A central west merino breeder has praised the efforts of the New Zealand government for moving to ban the practice of mulesing sheep and believes Australia should follow in its steps.
According to Meat and Livestock Australia, mulesing is a procedure of sheep to prevent flystrike and is performed on lambs, before three months of age.
Flystrike is a significant health and welfare risk to Australian sheep and costs NSW producers more than $300 million annually on chemicals to treat and prevent.
Under the New Zealand changes, the surgical removal of a sheep’s breach, tail skin folds or tail skin wrinkles will be made a criminal conviction and carry a $5000 penalty for an individual offender and $25,000 for a body corporate.
This means even a veterinarian with pain relief cannot perform the surgical procedure. The banning of mulesing sheep in New Zealand will officially come into effect from October 1, 2018.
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Don Mudford, of Parkdale SRS Poll Merino Stud, runs 21,000 merino sheep and due to a successful breeding plan, the stud haven’t needed to mulesed lambs since 2004.
Mr Mudford believes New Zealand is on the front foot.
"We welcome New Zealand's decision to ban this barbaric practice," he said.
In Australia prohibiting of mulesing or initiating compulsory pain relief cannot be initiated on a federal level as welfare is governed by the states.
Mr Mudford said it was achievable to breed sheep that don't need mulesing.
"I think it’s like a religion (for producers to continue mulesing), (they think) that’s the way granddad did it. But if granddad was here I think he'd be absolutely disgusted,” he said.
Mr Mudford said he doesn’t know what it will take to change farmers way of thinking, but believes industry leaders in Australia and overseas need to tell the nation’s wool growers to stop mulesing sheep.
“I don’t think there’s any other way. I think its sad,” he said.
“For wool growers there’s no leadership from the stud industry towards breeding merinos that don’t require mulesing when it’s clearly proven there’s no loss of wool cover and there’s better lamb survival.”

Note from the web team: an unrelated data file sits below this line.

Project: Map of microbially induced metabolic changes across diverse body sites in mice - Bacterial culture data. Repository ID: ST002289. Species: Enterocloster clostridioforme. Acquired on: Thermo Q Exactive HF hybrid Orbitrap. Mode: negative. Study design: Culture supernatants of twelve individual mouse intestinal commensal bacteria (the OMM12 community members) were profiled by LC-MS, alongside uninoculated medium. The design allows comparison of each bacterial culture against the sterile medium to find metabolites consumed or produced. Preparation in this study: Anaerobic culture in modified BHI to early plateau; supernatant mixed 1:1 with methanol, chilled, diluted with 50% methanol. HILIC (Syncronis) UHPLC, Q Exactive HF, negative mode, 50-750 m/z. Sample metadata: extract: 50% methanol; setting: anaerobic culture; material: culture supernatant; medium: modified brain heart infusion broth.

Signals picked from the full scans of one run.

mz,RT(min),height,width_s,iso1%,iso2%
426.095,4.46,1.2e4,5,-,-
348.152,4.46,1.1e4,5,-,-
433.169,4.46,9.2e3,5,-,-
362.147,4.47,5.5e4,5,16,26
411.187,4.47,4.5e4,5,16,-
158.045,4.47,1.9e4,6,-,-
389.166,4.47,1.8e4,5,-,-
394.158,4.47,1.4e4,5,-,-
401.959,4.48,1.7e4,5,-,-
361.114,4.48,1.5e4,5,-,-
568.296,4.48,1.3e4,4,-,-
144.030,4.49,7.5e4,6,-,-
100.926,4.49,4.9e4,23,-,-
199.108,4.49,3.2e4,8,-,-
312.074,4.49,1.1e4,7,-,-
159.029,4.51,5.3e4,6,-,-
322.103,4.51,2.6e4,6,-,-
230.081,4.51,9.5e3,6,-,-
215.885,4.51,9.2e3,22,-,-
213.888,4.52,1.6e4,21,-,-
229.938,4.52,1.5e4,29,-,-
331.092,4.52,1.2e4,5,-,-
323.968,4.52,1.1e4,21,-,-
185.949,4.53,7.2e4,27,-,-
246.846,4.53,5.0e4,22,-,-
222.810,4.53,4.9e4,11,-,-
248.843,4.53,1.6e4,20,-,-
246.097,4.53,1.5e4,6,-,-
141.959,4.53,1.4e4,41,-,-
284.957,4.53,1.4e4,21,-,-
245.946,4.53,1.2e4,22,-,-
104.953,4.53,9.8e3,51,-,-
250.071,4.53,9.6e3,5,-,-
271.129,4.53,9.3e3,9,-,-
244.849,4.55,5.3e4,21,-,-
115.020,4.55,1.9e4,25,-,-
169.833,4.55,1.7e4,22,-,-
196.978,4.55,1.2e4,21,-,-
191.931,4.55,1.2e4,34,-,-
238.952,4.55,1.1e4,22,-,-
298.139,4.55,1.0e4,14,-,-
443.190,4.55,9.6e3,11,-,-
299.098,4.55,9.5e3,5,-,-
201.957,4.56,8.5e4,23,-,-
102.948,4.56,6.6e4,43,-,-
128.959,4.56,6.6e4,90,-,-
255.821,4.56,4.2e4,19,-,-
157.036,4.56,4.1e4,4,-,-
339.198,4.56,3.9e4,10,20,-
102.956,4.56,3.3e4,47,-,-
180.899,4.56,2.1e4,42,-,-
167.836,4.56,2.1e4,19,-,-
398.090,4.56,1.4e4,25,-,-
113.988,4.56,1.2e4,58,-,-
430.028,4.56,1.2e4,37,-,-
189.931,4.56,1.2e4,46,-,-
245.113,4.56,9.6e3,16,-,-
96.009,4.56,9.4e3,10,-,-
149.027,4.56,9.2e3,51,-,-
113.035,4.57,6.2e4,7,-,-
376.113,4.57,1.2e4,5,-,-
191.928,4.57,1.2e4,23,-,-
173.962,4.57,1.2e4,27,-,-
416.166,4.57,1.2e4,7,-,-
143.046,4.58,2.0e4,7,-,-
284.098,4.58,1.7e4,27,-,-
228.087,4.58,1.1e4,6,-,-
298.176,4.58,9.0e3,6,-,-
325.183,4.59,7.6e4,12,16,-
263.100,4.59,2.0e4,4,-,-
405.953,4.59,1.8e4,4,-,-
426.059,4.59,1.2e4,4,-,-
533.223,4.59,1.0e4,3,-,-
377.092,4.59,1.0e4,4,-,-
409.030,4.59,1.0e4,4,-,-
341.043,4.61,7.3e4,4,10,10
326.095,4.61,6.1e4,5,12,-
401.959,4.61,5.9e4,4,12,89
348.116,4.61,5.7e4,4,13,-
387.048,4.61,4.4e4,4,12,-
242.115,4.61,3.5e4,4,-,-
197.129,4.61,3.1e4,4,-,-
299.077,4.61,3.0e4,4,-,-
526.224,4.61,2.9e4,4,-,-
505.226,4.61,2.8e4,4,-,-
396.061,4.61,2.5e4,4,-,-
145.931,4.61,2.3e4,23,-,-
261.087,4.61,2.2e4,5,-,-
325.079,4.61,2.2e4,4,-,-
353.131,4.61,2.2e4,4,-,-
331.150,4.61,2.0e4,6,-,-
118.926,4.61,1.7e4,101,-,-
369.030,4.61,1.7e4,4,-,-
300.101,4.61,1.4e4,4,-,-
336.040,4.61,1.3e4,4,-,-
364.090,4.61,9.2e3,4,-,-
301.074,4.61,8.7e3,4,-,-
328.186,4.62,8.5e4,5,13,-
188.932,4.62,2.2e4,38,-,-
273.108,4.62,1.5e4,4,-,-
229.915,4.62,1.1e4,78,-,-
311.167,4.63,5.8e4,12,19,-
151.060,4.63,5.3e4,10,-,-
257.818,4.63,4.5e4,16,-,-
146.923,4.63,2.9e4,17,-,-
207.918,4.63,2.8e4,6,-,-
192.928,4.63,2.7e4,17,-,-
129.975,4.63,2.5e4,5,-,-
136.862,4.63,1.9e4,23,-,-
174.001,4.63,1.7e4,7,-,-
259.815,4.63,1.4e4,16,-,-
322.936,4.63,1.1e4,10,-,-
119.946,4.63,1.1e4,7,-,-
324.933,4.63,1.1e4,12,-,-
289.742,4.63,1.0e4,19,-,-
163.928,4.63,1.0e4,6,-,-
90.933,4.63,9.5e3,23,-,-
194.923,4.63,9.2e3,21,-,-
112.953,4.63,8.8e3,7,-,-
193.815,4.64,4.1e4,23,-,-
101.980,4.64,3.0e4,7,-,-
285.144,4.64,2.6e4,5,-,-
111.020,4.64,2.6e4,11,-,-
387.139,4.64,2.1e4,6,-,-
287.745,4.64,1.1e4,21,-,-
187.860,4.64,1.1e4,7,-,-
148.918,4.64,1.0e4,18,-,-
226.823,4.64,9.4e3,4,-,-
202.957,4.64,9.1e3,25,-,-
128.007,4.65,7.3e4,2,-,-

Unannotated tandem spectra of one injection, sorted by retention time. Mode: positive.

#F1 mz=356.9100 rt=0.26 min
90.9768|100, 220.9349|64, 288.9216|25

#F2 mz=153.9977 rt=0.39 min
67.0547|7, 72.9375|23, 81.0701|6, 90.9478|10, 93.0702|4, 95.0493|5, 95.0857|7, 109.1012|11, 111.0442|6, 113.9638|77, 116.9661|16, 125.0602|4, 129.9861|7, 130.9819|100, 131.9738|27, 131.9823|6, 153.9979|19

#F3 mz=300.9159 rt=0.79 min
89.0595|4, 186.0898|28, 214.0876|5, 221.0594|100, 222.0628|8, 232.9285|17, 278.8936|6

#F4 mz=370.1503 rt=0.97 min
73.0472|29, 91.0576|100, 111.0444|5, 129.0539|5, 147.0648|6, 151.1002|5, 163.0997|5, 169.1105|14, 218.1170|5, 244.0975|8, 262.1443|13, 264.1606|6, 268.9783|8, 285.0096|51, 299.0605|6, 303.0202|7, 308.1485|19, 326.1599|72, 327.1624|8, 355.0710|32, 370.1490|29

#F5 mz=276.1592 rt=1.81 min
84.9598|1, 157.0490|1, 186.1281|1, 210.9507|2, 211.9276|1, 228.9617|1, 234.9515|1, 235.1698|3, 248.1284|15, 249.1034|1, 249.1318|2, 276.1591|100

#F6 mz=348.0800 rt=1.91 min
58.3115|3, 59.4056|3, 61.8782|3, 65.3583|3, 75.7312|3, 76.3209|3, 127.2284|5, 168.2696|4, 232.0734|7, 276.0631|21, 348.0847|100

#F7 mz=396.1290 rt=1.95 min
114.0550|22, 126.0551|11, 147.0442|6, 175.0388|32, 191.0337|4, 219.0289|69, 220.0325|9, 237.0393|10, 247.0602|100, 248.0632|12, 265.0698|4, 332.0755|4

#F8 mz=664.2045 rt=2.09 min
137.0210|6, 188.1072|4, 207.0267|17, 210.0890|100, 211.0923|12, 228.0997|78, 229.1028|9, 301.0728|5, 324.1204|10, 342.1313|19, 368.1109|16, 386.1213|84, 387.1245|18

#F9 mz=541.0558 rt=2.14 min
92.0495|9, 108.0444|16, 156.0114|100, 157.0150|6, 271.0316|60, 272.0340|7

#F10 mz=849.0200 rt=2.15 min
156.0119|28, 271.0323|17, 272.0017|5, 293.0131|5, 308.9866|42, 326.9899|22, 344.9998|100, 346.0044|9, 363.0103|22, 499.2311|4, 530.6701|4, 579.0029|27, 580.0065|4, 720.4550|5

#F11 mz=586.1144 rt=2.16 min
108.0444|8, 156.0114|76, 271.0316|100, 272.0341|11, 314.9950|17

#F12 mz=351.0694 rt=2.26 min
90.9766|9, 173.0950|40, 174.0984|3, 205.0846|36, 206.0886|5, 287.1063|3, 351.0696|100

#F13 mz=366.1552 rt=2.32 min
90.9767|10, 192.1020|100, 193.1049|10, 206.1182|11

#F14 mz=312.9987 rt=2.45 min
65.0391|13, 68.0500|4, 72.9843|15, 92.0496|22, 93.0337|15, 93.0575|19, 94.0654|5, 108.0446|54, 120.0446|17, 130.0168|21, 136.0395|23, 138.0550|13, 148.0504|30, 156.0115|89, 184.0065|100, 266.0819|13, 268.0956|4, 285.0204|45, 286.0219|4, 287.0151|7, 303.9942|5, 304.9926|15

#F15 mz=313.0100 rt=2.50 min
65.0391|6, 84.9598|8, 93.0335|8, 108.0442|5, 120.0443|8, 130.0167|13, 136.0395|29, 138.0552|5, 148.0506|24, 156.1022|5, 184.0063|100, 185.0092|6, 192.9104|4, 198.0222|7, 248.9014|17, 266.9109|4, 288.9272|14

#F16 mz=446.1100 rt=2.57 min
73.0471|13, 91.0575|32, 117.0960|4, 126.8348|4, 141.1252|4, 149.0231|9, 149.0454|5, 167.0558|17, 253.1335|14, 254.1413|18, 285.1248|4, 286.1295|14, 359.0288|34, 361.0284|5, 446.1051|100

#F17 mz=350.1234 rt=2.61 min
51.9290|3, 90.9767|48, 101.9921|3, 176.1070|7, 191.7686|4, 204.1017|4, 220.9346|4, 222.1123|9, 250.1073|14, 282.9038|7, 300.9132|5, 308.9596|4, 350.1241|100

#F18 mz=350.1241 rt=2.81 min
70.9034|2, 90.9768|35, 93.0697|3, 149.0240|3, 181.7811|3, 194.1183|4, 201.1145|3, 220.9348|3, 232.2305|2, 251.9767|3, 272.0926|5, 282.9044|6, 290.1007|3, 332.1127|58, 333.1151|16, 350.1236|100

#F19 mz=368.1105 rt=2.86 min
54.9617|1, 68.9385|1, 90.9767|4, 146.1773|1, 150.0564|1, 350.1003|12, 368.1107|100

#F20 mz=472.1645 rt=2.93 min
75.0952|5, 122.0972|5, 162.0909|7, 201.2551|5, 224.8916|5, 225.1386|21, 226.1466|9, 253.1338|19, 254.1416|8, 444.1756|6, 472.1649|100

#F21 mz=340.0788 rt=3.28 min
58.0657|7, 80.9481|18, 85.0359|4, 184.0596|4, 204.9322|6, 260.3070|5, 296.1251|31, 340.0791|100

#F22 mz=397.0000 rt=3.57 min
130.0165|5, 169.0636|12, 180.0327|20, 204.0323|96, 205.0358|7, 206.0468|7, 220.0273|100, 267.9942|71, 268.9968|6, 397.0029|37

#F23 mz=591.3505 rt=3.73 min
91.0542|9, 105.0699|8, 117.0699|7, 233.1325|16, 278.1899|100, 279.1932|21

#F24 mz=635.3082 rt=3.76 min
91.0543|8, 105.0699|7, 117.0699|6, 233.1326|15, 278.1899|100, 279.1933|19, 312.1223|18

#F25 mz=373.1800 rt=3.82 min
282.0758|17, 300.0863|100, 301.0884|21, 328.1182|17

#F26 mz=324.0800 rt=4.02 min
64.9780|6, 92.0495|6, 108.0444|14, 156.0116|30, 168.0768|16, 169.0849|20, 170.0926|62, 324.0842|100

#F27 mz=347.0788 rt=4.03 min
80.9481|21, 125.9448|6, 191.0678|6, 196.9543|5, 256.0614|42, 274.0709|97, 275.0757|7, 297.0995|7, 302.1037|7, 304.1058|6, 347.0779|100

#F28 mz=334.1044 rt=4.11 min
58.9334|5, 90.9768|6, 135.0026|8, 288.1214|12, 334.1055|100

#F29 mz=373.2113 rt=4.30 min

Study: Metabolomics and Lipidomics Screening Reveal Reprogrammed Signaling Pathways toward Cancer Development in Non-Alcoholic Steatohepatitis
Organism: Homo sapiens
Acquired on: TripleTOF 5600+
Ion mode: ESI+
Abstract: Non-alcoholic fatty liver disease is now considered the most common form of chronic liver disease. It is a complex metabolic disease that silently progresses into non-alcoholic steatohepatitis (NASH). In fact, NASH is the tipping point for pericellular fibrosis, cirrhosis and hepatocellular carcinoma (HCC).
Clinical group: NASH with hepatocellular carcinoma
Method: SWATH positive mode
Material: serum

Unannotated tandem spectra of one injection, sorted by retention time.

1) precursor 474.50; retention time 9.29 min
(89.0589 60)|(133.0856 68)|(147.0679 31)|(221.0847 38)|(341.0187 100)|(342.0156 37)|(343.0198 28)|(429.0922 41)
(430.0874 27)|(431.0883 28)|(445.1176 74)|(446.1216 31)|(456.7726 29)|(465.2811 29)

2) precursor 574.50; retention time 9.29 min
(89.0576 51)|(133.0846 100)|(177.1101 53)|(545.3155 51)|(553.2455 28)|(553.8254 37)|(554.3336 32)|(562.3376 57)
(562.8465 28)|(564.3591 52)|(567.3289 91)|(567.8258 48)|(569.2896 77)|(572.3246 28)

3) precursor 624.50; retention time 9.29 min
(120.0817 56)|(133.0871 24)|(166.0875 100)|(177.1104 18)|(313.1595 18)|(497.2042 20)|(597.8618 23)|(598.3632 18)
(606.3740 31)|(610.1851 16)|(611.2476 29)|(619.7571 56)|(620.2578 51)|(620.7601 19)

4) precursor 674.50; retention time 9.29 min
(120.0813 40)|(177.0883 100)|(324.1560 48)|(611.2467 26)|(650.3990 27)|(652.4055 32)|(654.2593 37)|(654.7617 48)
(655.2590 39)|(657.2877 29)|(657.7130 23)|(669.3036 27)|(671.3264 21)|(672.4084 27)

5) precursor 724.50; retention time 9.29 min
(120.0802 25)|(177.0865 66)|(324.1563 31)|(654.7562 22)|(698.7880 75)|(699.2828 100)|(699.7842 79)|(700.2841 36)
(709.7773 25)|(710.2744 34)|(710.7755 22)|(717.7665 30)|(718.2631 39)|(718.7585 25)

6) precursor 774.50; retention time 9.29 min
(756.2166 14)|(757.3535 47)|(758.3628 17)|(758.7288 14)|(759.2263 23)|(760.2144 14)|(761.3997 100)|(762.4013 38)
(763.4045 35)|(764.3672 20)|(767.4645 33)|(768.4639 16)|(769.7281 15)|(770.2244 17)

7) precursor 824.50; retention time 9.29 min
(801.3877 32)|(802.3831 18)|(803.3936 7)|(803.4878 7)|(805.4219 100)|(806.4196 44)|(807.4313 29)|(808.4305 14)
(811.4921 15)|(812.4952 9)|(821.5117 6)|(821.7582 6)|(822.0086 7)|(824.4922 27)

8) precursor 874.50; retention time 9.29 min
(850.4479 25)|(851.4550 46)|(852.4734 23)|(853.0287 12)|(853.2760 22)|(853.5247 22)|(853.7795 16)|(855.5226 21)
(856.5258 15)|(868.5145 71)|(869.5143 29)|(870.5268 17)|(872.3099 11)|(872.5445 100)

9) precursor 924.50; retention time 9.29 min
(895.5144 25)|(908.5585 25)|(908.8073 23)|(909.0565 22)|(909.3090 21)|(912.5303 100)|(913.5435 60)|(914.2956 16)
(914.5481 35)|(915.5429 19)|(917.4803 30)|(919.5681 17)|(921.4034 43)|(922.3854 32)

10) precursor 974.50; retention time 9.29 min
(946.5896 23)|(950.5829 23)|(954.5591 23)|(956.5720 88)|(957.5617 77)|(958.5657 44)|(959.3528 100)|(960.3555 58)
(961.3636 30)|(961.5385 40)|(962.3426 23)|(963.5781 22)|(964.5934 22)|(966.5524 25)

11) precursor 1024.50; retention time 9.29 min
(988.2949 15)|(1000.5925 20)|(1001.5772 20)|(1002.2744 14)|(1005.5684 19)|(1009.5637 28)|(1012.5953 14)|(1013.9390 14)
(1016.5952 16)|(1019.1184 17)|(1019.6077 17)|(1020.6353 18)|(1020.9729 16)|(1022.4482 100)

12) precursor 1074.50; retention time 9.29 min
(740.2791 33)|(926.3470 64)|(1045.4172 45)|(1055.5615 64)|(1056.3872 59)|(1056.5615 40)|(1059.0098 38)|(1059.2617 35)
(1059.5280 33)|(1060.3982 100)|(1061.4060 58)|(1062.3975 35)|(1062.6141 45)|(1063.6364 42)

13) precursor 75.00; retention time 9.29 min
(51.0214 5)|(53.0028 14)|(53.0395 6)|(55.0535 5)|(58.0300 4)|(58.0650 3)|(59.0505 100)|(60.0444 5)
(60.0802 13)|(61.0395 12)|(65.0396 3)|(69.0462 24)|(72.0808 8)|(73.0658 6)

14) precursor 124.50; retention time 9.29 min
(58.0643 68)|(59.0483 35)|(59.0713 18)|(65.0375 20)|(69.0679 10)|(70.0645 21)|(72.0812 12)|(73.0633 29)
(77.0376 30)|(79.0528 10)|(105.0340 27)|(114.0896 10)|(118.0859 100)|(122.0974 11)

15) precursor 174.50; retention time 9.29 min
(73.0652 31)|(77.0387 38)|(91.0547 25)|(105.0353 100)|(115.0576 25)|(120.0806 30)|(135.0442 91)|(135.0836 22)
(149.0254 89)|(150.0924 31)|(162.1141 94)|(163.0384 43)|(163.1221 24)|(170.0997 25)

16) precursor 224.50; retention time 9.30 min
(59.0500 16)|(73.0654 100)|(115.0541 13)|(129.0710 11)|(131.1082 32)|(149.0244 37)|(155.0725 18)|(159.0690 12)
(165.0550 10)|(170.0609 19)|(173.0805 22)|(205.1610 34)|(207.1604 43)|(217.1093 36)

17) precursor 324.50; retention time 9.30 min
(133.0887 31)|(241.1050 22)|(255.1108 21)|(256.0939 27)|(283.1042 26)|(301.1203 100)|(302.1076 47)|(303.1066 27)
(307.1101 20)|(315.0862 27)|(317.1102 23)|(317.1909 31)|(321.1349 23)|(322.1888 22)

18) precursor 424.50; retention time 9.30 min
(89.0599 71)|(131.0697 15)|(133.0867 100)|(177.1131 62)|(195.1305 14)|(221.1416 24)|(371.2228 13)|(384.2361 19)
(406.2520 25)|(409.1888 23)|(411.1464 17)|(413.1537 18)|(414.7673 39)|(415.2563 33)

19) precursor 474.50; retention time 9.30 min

When the Mudford’s first began their breeding plan genetics weren’t around at that time, Mr Mudford said, so they had to breed the genetics to make the process more permanent.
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“Faced with the most wrinkliest mob of sheep in Australia, joined to the correct rams you wouldn’t need to mulesed those lambs. It’s as simple as that,” he said.
A NSW Farmers’ spokesperson said farmers are best placed to decide on the breech strike protection most appropriate to their circumstances and operation.
“It is vital that farmers retain their right to decide and NSW Farmers strongly oppose any government interaction to ban mulesing. We strongly encourage the use of pain relief when mulesing,” the spokesperson said.
“The wool industry is open and transparent about its practices. The National Wool Declaration allows for growers to declare their practices and the market to determine the appropriate product.”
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The National Farmers Federation were asked to respond to questions on this issue but said it was something they can’t comment on at the moment.
The Australian Wool Innovation, Meat & Livestock Australia and the CSIRO were also sent through questions, but did not respond.